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Opposition, activists take seats in new Tunisian government

Arab World Materials 17 January 2011 22:16
A new Tunisian government, featuring some returning faces - but also giving members of opposition groups and civil society a significant say - was unveiled Monday as Tunisia began to rebuild after the ouster of its president last week, dpa reported.
Opposition, activists take seats in new Tunisian government

A new Tunisian government, featuring some returning faces - but also giving members of opposition groups and civil society a significant say - was unveiled Monday as Tunisia began to rebuild after the ouster of its president last week, dpa reported.

Six members of Zine el-Abidine ben Ali's government were reappointed to their posts, including Foreign Minister Kamel Morjane, Defence Minister Ridha Grira and Interior Minister Ahmed Friaa.

Neither Ghannouchi or the reappointed ministers were seen as particularly close to Ben Ali, the autocratic leader of 23 years, who fled to Saudi Arabia Friday after a month-long uprising that cost 78 lives and left 94 injured.

Meanwhile, three opposition leaders - Ahmed Nejib Chebbi, Ahmed Brahim and Mustapha Ben Jaafar - were brought into government.

Chebbi, leader of the Progressive Democratic Party, the biggest of the legalized opposition parties, was named minister for regional development.

Brahim, who heads the Ettajdid Movement, a leftist party that grew out of the Communist Party, was appointed minister for higher education and scientific research.

And Ben Jaafar, leader of the Union of Freedom and Labour, another left-wing party, and a medical doctor, became health minister.

Among those representing civil society was Slim Amamou, an activist and blogger, who was appointed secretary of state for youth and sport.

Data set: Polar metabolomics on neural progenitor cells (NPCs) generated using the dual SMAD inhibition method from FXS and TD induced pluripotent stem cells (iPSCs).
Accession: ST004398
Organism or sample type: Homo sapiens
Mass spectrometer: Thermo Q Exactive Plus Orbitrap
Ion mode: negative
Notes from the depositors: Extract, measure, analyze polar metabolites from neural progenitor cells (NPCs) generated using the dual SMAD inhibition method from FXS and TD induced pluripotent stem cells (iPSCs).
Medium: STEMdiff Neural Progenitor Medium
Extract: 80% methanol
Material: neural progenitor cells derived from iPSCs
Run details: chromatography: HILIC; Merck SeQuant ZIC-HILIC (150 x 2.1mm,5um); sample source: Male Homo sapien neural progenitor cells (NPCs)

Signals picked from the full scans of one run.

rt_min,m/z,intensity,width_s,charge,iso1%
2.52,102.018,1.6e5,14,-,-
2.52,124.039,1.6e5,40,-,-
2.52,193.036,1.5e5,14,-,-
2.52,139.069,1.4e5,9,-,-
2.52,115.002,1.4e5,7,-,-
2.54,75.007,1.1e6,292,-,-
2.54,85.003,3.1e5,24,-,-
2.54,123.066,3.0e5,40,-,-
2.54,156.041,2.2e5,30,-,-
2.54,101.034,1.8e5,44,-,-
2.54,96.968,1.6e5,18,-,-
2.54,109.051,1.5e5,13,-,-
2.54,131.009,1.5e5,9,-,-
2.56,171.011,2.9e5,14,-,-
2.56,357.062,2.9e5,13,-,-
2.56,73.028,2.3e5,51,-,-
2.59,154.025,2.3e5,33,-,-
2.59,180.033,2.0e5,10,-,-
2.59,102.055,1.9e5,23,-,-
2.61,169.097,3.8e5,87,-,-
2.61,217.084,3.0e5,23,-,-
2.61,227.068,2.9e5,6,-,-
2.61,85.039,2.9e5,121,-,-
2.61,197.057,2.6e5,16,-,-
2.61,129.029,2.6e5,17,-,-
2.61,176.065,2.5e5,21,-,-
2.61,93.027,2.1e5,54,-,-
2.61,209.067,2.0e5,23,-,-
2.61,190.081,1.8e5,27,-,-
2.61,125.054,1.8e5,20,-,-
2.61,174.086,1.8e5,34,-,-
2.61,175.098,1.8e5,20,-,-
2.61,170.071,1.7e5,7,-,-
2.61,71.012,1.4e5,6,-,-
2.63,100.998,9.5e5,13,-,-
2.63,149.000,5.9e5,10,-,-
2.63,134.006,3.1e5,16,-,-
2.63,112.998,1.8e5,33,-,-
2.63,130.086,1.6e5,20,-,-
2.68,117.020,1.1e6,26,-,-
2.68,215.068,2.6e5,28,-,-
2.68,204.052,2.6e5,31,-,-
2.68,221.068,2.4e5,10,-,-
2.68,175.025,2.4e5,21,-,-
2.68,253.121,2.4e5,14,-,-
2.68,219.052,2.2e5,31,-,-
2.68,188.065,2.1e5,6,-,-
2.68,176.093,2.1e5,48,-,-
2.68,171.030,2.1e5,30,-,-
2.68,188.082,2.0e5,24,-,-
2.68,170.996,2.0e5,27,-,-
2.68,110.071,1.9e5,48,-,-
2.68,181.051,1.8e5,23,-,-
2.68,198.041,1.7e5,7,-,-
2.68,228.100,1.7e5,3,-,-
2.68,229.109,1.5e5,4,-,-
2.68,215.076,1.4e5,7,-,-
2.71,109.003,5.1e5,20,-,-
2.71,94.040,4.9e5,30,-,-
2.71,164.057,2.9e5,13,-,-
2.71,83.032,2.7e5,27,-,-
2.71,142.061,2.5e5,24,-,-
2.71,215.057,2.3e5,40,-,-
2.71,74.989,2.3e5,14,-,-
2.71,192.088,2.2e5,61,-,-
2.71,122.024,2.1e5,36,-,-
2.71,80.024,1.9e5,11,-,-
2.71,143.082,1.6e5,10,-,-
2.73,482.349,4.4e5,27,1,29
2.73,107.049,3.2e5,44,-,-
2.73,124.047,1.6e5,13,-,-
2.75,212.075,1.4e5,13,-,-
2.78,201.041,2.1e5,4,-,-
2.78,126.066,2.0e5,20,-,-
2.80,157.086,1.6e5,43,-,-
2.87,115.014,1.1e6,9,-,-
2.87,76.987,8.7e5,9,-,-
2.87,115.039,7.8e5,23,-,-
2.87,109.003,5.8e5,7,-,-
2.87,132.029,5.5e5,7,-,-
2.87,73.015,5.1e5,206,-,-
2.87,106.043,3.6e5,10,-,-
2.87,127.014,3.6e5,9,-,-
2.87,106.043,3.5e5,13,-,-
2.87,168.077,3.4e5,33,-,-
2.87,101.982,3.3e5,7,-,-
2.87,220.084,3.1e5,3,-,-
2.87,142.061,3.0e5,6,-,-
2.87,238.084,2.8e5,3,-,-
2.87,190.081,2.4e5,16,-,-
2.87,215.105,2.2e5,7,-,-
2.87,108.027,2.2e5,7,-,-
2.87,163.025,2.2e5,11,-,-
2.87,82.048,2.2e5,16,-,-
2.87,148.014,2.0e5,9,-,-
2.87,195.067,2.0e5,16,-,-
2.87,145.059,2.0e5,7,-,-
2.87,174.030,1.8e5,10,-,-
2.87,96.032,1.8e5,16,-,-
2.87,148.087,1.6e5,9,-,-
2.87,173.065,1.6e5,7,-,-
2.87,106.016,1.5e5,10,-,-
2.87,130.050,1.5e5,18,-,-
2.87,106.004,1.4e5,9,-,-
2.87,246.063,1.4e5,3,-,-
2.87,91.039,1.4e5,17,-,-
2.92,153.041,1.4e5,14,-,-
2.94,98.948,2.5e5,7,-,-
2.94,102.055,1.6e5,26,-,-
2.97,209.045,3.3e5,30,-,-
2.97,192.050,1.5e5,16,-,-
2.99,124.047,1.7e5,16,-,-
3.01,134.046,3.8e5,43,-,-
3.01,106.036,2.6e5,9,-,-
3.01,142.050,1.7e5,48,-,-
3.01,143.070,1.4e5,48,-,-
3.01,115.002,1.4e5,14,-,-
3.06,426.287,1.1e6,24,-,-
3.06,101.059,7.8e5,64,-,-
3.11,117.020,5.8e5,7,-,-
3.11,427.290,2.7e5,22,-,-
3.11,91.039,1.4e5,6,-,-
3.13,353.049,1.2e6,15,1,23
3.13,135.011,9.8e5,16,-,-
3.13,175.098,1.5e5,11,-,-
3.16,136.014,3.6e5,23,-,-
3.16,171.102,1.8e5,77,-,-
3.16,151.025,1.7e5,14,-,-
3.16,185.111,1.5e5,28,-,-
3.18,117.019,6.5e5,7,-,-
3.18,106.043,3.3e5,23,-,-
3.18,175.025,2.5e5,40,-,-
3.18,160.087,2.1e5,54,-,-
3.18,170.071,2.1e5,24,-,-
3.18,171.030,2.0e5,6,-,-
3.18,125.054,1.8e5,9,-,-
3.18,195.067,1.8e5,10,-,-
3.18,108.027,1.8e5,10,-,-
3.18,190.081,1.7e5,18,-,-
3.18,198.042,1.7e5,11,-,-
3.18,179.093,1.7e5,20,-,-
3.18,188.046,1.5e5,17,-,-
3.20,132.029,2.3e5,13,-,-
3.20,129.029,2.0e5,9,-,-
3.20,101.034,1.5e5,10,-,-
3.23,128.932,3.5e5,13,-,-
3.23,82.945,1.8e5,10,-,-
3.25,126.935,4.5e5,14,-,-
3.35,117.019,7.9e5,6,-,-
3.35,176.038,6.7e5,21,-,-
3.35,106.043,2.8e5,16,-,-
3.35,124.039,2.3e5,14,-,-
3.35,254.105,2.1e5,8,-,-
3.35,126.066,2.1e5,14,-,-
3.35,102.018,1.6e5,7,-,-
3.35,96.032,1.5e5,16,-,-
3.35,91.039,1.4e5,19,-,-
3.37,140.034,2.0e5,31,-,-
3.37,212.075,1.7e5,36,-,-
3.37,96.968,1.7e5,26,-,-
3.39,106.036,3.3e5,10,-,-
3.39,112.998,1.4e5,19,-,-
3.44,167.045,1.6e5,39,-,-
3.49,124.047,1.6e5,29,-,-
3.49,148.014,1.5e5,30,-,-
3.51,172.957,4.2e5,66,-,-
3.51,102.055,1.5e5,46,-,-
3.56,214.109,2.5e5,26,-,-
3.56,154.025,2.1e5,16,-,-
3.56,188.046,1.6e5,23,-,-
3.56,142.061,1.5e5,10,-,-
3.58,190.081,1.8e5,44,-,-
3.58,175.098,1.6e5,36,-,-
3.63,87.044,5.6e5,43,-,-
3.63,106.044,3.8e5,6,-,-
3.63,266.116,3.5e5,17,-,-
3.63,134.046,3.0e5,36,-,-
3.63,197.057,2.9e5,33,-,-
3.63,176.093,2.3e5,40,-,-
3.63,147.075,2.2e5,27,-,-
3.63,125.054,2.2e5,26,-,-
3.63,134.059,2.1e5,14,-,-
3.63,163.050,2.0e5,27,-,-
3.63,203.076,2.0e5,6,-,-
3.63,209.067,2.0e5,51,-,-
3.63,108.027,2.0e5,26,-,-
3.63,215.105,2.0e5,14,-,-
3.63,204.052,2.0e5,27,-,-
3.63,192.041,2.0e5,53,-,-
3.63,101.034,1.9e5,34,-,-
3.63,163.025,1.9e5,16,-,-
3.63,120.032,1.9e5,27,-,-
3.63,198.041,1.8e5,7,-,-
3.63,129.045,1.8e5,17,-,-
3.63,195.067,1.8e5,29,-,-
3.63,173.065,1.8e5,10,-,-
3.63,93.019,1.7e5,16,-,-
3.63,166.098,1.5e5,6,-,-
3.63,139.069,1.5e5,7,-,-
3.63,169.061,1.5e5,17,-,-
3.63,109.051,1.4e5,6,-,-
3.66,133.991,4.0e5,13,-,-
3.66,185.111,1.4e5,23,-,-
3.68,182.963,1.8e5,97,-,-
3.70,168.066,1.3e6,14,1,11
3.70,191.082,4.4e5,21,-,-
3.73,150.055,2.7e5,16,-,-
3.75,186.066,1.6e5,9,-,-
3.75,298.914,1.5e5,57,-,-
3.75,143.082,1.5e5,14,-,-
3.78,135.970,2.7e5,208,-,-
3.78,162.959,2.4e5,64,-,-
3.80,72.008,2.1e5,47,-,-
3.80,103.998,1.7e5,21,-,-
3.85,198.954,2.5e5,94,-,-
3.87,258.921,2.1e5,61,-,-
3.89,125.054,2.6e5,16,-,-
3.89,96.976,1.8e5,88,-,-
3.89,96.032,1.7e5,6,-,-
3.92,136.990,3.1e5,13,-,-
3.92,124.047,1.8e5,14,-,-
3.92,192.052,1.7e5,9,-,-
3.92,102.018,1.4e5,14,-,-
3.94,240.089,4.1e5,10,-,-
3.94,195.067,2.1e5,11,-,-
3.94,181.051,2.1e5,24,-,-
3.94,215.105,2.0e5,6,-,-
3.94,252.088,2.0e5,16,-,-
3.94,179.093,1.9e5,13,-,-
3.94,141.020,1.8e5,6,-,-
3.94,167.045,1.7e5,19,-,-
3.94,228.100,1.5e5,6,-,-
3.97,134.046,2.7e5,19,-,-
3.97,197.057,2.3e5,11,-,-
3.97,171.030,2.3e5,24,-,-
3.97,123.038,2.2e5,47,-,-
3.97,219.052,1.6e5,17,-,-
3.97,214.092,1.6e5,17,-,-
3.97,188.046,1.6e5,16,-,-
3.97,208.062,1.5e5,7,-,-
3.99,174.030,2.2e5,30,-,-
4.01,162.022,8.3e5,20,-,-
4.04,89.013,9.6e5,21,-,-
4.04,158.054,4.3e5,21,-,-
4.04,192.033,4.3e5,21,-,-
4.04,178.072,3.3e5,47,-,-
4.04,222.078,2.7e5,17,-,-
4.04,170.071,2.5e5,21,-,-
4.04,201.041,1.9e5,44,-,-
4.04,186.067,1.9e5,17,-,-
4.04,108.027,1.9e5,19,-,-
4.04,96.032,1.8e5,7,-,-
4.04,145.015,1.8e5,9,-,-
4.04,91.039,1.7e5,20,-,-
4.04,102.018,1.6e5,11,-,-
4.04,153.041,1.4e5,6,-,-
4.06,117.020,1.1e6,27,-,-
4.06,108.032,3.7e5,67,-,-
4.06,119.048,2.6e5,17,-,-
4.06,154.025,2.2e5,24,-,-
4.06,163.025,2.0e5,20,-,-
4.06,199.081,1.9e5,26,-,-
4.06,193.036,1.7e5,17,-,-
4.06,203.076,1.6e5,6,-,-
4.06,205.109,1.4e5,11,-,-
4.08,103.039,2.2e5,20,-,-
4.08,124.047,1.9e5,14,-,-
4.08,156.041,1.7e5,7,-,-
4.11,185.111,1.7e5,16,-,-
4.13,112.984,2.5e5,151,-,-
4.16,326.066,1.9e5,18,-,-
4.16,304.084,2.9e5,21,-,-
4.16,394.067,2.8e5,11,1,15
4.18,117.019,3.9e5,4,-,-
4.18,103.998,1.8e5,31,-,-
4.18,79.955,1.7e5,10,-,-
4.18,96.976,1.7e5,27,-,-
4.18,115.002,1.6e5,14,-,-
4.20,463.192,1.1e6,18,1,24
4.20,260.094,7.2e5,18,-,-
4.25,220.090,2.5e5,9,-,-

The government consists of 24 ministers and 15 deputy ministers in total.

Ghannouchi also announced several measures aimed at restoring political and other basic freedoms.

From now, the state would be independent of political parties, he said, and all political prisoners would be freed.

The communication ministry set up by Ben Ali in 2005 as a propaganda tool would also be scrapped and the bans on several political parties and organizations would be reviewed, he announced.

The new government's main task will be to organize parliamentary and presidential elections within two months, as called for by the constitution when the presidency is vacated. Former parliament speaker Foued Mabazaa was named interim president on Saturday.

It was not yet clear whether the new line-up would satisfy Tunisians' hunger for a clean break with the corrupt old order.

Hundreds of people had staged a march earlier Monday in Tunis to demand that Ben Ali's Constitutional Democratic Rally (RCD) party be kept out of power.

Moncef Marzouki, the former head of the country's human rights league and current leader of the Congress for the Republic party, denounced the new government as a "masquerade," French public radio reported.

Marzouki earlier announced he would run for president in the upcoming elections, which will be the first free polls in the country for decades.

The European Union on Monday vowed to provide "immediate assistance" in helping organize the elections.

Tunisia's neighbours in North Africa and Europe are keeping a wary eye on developments, which prompted the evacuation of thousands of French and German tourists.

By Monday, the looting, arson and anarchy that erupted after Ben Ali's exit had begun to ease, but the situation was still tense.

The army blames Ben Ali's presidential guard for trying to stoke unrest and arrested Ben Ali's security chief.

Elsewhere, France's Le Monde daily reported that Ben Ali's wife, Leila, collected 1.5 tons of gold, worth some 60 million dollars, from the central bank before leaving Tunisia last week.

The president's wife is a member of the powerful Trabelsi clan, which controls much of Tunisia's wealth and became a symbol of the kleptocracy that riddled the country of 10 million.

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